On account of their position, size or colour, scars can stand out and be personally annoying. Scars can also shrink, which causes them to start tautening, leading to restricted movement or hampered growth. Moreover, scars can tear open and cause chronic wounds.
During the treatment, the scars are cut out and shifted using a special incision as parallel as possible to the tension lines of the skin. The incision is intended to prevent the scar shrinking later, which can lead to distortions.
Depends on the size of the scars.
Generally local anaesthetic, general anaesthetic for larger scars.
A compression treatment involving silicon plasters is frequently carried out to prevent further keloids from forming. In straightforward cases, an intensive massage with scar cream suffices. In rare cases, it is necessary to irradiate the scar to prevent a keloid from forming. Exposure to direct sunlight (including solariums) should be avoided so long as the scars are red in colour, which means they are active.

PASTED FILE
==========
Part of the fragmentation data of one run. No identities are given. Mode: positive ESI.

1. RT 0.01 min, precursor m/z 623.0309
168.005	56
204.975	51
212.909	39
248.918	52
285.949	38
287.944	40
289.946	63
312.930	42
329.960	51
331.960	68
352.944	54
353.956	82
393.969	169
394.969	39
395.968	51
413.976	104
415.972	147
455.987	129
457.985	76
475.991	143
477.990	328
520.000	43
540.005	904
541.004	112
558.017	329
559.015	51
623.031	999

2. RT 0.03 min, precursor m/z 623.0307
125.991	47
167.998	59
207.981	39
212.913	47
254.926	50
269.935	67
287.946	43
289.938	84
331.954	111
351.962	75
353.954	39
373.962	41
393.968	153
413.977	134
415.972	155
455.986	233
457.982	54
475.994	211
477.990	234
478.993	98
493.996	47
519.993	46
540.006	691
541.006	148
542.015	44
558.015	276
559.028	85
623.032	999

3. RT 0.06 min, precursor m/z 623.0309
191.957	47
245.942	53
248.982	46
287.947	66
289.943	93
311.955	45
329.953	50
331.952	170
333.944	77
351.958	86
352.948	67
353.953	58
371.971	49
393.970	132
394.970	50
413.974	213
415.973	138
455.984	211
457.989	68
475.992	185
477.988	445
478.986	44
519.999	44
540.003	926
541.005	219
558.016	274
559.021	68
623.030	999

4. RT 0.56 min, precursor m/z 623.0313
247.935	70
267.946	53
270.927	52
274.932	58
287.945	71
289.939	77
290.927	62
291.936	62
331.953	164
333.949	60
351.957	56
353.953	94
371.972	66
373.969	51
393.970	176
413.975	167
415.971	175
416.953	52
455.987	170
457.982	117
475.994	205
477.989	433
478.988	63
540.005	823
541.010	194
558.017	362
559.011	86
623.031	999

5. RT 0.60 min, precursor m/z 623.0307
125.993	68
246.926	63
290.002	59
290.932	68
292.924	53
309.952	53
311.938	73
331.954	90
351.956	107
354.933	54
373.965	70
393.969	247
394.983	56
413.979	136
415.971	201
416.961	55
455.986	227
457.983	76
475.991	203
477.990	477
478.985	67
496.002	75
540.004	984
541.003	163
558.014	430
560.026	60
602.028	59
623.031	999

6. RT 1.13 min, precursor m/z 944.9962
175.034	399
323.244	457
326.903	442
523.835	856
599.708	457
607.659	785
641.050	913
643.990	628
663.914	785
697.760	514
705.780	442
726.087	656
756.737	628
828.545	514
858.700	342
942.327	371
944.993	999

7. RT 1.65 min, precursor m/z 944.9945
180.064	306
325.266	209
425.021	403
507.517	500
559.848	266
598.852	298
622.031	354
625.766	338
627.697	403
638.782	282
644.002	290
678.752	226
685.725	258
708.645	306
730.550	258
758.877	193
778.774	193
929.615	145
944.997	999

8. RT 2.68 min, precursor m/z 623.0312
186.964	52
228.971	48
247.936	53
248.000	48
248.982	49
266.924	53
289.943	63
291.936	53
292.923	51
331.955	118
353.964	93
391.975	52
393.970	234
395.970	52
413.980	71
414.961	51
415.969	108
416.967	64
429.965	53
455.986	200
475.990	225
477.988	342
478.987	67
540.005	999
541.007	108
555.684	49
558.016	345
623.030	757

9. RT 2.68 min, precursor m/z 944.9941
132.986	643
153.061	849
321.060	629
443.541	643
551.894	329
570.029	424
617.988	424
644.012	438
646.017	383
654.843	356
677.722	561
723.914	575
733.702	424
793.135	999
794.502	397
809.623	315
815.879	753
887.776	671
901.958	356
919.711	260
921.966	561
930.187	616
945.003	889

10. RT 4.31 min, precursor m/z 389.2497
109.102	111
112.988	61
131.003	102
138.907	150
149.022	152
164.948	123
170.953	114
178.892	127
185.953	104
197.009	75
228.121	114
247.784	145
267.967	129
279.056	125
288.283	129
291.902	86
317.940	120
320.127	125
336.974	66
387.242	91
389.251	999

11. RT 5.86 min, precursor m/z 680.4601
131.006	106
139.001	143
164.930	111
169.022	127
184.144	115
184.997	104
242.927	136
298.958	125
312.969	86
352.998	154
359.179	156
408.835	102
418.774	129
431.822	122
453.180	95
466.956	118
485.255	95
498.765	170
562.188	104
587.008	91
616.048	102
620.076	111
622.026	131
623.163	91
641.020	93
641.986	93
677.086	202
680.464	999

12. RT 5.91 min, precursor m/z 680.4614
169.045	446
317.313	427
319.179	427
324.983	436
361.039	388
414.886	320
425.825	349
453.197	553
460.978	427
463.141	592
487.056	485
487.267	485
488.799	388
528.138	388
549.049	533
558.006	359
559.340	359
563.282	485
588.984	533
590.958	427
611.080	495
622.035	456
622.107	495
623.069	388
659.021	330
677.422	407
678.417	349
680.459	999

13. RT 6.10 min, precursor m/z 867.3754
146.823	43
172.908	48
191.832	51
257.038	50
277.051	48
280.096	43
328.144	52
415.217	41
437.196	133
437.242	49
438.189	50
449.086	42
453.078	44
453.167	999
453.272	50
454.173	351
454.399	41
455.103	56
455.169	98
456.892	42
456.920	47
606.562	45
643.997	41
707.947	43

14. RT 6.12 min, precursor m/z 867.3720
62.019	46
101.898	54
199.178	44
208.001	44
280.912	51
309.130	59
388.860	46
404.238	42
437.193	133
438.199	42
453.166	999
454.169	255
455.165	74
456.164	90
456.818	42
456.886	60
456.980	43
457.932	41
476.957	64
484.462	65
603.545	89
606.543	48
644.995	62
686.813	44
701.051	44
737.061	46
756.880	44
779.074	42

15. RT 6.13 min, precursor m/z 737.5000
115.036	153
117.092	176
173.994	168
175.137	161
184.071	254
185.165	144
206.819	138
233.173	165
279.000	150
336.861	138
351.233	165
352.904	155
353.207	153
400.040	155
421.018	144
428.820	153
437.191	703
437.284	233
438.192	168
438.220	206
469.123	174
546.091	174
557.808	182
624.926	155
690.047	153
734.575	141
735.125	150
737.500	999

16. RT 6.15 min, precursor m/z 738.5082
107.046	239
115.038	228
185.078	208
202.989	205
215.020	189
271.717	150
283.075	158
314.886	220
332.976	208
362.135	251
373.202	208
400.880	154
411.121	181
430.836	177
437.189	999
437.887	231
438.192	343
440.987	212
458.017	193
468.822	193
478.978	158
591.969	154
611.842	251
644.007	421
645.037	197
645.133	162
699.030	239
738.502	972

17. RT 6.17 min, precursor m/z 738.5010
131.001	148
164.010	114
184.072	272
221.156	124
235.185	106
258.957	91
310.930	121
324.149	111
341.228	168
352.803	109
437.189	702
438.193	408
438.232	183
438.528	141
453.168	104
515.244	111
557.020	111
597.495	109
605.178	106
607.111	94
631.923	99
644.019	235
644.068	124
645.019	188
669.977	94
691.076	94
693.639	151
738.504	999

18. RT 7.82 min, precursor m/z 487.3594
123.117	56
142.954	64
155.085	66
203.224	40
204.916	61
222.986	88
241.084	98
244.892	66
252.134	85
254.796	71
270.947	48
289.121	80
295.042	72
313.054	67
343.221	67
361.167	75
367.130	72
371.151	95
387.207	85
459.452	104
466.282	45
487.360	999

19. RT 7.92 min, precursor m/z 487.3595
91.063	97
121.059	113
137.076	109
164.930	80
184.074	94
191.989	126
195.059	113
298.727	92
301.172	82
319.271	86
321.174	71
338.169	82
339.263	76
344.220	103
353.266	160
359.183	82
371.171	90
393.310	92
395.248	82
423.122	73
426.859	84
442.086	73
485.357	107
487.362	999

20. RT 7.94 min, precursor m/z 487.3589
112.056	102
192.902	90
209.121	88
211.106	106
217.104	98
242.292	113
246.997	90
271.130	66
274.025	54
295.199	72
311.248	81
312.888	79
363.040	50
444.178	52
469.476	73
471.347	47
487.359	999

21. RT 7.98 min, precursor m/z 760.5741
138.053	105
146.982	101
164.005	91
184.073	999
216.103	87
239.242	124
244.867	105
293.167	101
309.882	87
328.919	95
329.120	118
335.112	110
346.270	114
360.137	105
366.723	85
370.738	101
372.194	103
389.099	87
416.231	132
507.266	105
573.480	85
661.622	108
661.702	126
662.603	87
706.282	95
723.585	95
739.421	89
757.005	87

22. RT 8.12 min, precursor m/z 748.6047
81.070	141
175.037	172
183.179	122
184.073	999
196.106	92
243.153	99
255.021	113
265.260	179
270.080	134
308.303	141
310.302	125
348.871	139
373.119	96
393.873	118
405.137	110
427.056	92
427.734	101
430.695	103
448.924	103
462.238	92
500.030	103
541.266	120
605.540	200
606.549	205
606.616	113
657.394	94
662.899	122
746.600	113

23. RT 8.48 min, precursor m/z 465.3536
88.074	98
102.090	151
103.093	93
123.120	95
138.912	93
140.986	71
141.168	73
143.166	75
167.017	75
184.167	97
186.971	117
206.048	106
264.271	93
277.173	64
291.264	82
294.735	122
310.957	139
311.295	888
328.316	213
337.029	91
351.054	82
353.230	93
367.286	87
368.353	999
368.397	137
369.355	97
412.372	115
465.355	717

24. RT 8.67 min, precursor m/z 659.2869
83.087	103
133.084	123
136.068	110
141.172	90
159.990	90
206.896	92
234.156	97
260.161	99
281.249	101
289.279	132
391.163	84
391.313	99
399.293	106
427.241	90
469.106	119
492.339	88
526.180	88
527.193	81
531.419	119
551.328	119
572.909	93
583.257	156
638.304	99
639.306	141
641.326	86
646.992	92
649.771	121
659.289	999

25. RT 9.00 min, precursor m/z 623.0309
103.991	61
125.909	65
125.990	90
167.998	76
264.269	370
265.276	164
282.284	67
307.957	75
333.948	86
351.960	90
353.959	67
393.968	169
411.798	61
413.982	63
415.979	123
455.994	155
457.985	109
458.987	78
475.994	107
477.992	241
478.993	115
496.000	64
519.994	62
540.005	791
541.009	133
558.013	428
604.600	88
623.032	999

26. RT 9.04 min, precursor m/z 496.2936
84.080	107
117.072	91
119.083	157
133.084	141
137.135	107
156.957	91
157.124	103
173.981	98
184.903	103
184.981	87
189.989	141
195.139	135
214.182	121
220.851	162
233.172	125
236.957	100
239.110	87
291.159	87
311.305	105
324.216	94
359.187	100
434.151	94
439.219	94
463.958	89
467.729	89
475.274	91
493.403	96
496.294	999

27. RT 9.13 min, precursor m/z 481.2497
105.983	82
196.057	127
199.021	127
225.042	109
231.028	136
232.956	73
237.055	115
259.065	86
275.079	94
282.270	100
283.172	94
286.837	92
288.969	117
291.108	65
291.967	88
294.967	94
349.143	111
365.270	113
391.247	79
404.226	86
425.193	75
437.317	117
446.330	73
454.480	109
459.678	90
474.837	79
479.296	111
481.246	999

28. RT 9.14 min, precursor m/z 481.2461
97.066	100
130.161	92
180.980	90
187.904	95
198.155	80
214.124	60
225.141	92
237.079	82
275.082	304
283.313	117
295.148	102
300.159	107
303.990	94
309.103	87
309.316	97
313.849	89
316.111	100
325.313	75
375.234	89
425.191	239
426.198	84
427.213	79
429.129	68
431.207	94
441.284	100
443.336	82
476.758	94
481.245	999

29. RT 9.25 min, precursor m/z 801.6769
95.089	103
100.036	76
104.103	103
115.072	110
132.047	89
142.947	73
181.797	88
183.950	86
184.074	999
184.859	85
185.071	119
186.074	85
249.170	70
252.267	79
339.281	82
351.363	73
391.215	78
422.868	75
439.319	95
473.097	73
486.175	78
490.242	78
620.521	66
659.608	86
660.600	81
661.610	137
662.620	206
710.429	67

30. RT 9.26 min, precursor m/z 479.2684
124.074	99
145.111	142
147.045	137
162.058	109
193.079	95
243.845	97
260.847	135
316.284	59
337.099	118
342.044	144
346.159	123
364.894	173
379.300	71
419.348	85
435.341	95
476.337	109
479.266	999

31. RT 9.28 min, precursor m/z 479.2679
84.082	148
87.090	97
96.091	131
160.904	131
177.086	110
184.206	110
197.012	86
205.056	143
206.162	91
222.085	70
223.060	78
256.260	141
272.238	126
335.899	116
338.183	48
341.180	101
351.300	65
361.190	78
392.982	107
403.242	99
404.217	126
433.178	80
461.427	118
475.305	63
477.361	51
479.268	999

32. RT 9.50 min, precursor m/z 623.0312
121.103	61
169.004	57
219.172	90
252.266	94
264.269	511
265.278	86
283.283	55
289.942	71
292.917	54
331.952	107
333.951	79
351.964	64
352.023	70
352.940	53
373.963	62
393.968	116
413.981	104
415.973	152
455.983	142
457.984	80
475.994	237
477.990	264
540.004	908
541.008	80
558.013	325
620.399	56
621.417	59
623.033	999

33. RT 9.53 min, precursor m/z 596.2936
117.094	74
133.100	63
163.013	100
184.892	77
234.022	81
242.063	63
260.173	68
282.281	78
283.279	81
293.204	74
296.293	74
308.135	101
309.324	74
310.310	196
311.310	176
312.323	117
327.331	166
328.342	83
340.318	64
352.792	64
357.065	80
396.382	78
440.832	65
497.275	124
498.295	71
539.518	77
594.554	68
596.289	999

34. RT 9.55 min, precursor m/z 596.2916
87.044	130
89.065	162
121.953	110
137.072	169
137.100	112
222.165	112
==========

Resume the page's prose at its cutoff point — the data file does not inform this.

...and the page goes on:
Secondary bleeding or infections occur in rare cases. A scar correction also leaves scars which are generally less conspicuous than the first scars. A keloid occasionally forms again, however.
The outcome of a scar correction is immediately evident, although the scars generally need a year to reach their final condition.